by Neil Gaiman & Gene Wolfe

American Fantasy Press 


57pp/$15.00/April 2002

A Walking Tour of the Shambles
Cover by Gahan Wilson

  Reviewed by Steven H Silver

If H.P. Lovecraft and Charles Addams were to collaborate on a travel guide, Little Walks for Sightseers #16:  A Walking Tour of the Shambles might well have been the result.  Instead, it is the result of a collaboration between Neil Gaiman and Gene Wolfe, with numerous illustrations by Randy Broecker and Earl Geier, which is an highly entertaining and humorously skewed look at an entire neighborhood which is akin to the vanishing magic shop which has featured in so many works of fantasy.

Gaiman and Wolfe have set the Shambles in Chicago, although they have made only the slightest use of that city's history and lore in creating the streets of the region.  For all practical purposes, the neighborhood they describe could be set in just about any large city.  In fact, some of their ties to Chicago are somewhat jarring, such as referring to Kate O'Leary as Molly O'Leary.  While it would have been nice to have seen a greater tie to the host city, by specifically not linking the Shambles to Chicago, the book becomes much more universal in scope.

As the authors lead the reader down Old Street, Meat Street and Canal Street, they create a vibrant, if not lively, neighborhood which both sends chills up the reader's spine and a chuckle to the reader's throat.  The sites of the Shambles are described in such a manner that the reader's curiosity is piqued in a way that makes him wish the Shambles were a place which could be visited, despite the frequent warnings included in the book.

One of A Walking Tour of the Shambles's strengths is that the authors rarely describe the heinous acts and mysterious occurrences which have taken place in the neighborhood, instead merely providing hints and whispers about them as would probably be available to anyone who listed to the street gossip.  The intimation of the supernatural causes more horror than any amount of descriptive blood-letting could.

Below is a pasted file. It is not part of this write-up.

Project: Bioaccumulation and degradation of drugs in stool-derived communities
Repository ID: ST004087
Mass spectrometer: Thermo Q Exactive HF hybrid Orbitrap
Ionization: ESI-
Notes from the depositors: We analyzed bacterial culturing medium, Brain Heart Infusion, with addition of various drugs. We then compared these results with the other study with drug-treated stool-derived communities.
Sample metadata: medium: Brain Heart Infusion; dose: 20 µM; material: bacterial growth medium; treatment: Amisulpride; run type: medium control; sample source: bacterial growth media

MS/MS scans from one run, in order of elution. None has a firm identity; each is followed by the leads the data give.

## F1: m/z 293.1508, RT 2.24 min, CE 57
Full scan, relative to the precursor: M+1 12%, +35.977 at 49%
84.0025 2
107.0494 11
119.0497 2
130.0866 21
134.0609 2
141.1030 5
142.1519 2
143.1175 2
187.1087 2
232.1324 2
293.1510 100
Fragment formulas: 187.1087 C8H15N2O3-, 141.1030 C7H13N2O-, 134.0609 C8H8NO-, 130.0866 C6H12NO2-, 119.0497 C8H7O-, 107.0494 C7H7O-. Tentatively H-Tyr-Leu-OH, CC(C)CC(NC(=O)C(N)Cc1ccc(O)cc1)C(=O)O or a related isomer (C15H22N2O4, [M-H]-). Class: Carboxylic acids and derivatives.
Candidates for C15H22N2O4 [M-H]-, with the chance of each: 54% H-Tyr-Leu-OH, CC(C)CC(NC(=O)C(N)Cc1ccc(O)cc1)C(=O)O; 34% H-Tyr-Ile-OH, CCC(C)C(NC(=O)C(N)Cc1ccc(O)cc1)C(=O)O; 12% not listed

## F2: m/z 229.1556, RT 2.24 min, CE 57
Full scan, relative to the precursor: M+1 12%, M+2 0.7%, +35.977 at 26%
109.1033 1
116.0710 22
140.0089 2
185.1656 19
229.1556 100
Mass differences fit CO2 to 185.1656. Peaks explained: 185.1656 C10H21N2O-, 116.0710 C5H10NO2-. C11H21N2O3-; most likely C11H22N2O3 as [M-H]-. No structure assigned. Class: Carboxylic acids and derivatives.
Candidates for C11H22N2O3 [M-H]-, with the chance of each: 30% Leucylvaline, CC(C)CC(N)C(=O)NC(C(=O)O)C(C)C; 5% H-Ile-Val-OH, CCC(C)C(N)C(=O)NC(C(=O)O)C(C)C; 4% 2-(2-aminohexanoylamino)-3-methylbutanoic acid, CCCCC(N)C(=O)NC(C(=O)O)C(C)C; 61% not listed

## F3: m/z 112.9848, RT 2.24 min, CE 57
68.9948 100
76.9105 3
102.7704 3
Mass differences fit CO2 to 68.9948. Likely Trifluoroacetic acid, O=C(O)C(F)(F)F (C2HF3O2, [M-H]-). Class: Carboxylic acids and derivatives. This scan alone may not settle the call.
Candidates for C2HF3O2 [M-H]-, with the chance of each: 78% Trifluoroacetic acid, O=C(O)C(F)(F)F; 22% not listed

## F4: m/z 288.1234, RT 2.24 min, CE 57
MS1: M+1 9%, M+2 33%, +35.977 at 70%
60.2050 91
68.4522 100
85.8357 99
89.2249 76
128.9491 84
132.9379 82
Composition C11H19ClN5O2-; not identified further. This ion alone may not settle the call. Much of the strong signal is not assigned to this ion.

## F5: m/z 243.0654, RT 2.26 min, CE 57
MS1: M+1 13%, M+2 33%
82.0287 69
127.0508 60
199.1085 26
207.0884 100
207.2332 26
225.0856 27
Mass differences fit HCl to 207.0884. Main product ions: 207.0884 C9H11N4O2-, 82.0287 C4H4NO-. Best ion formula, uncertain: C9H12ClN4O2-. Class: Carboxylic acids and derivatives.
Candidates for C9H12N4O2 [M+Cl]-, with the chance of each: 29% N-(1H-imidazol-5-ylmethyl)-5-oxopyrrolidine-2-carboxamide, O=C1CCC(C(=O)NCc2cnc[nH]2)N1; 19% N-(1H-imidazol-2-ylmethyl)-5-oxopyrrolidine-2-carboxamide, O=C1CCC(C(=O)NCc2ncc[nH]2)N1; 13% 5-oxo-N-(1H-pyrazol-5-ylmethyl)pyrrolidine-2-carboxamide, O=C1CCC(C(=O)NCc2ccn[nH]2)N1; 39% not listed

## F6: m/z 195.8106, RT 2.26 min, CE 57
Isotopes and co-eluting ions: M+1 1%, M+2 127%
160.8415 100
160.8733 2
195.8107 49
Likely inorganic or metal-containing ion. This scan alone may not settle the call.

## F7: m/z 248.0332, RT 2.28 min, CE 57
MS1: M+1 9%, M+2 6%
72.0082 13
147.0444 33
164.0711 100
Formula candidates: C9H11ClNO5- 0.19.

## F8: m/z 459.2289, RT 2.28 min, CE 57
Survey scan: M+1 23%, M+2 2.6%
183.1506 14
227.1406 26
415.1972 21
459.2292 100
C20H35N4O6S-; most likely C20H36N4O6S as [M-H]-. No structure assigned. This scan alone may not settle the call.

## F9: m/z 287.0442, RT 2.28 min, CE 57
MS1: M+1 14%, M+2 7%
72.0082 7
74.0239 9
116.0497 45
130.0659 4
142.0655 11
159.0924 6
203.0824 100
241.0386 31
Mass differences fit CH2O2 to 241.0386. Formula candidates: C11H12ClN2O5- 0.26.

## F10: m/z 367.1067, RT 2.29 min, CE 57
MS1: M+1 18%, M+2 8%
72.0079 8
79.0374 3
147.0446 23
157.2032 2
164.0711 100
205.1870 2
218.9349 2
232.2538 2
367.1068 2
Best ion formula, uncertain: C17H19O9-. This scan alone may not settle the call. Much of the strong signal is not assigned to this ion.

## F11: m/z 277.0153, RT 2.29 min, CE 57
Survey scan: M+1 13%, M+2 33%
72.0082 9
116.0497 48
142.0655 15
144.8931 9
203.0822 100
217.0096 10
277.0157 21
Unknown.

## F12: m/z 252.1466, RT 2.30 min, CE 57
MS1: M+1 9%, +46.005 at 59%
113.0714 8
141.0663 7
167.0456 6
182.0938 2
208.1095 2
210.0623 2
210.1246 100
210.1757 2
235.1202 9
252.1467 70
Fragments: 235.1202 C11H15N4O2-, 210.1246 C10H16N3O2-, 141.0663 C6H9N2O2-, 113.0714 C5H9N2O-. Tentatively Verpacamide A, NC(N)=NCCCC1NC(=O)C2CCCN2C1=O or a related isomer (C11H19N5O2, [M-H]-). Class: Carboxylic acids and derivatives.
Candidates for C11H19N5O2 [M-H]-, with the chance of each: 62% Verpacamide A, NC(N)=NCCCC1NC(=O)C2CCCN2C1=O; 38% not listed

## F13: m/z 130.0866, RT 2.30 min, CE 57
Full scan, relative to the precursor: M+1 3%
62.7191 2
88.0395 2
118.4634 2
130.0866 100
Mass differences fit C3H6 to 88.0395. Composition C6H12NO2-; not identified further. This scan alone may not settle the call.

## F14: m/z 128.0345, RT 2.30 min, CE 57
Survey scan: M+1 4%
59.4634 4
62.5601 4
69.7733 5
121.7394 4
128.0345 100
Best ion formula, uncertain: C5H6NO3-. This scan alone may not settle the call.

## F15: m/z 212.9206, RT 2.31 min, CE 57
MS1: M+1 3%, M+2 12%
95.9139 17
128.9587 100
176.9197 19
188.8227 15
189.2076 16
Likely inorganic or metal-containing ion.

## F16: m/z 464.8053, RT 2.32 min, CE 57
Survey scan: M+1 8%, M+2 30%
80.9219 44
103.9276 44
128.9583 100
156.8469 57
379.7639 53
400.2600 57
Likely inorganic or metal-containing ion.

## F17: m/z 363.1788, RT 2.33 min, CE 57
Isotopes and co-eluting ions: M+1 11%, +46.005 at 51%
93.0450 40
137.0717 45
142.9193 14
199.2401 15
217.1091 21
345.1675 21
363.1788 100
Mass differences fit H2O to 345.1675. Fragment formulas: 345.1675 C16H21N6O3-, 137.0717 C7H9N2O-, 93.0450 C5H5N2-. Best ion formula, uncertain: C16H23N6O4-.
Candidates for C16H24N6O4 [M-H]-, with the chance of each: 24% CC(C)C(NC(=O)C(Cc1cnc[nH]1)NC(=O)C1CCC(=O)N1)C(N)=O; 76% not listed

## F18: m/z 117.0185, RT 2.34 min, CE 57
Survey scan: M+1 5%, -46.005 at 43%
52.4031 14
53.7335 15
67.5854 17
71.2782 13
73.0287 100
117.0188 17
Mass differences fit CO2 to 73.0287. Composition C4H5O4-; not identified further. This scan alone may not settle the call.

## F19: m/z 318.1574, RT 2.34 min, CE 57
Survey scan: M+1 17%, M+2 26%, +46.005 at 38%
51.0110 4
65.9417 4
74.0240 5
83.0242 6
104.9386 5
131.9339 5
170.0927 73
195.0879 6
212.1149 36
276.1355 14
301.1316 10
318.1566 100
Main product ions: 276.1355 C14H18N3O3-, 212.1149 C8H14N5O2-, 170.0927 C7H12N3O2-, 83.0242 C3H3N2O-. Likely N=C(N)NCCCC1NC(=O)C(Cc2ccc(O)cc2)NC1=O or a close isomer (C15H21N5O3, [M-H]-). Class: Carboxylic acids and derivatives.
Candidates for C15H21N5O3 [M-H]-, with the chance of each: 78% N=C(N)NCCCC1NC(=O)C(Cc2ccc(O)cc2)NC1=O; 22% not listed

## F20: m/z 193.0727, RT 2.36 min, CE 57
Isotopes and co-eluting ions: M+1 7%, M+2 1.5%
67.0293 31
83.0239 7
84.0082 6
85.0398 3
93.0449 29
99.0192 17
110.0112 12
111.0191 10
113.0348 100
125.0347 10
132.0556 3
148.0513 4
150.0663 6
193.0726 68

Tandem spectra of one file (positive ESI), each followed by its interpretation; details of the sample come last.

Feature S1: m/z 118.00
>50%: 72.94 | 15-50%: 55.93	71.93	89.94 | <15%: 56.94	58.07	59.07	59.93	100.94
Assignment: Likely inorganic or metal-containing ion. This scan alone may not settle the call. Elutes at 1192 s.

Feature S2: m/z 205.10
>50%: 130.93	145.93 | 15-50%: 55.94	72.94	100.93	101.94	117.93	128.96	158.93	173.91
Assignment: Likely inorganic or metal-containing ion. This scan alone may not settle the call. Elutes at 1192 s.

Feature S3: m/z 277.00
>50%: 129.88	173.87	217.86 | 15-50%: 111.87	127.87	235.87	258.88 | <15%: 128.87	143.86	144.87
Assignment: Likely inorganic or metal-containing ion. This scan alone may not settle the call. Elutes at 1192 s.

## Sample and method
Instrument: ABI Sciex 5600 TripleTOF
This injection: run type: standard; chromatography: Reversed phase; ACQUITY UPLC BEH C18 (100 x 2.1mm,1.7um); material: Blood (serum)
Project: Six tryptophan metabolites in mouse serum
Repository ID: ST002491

While Gahan Wilson's comic cover art includes caricatures of the authors doing research being led by a guide into the non-existent world, the inter illustrations by Broecker and Geier perfectly capture the grotesque horror Gaiman and Wolfe are describing.  These illustrations add to the enjoyability of the text without overcoming the narrative.  The only illustration which is missing is a map of the region described, although the authors note that maps have been "omitted. . . on legal advice." (p.47).  The authors could just as easily have made the claim that the streets of the Shambles are shifting in such as way that maps would quickly become worthless.constantly 

A Walking Tour of the Shambles has neither plot nor characters in the conventional sense.  It is almost completely a work which relies on atmosphere to provide both a sense of horror and a sense of humor.  In this, Gaiman and Wolfe are entirely successful.   A Walking Tour of the Shambles ensures the reader an all too brief visit to a world which is, but exists throughout the world in urban legend.  It is an expansion and updating of the classic haunted house.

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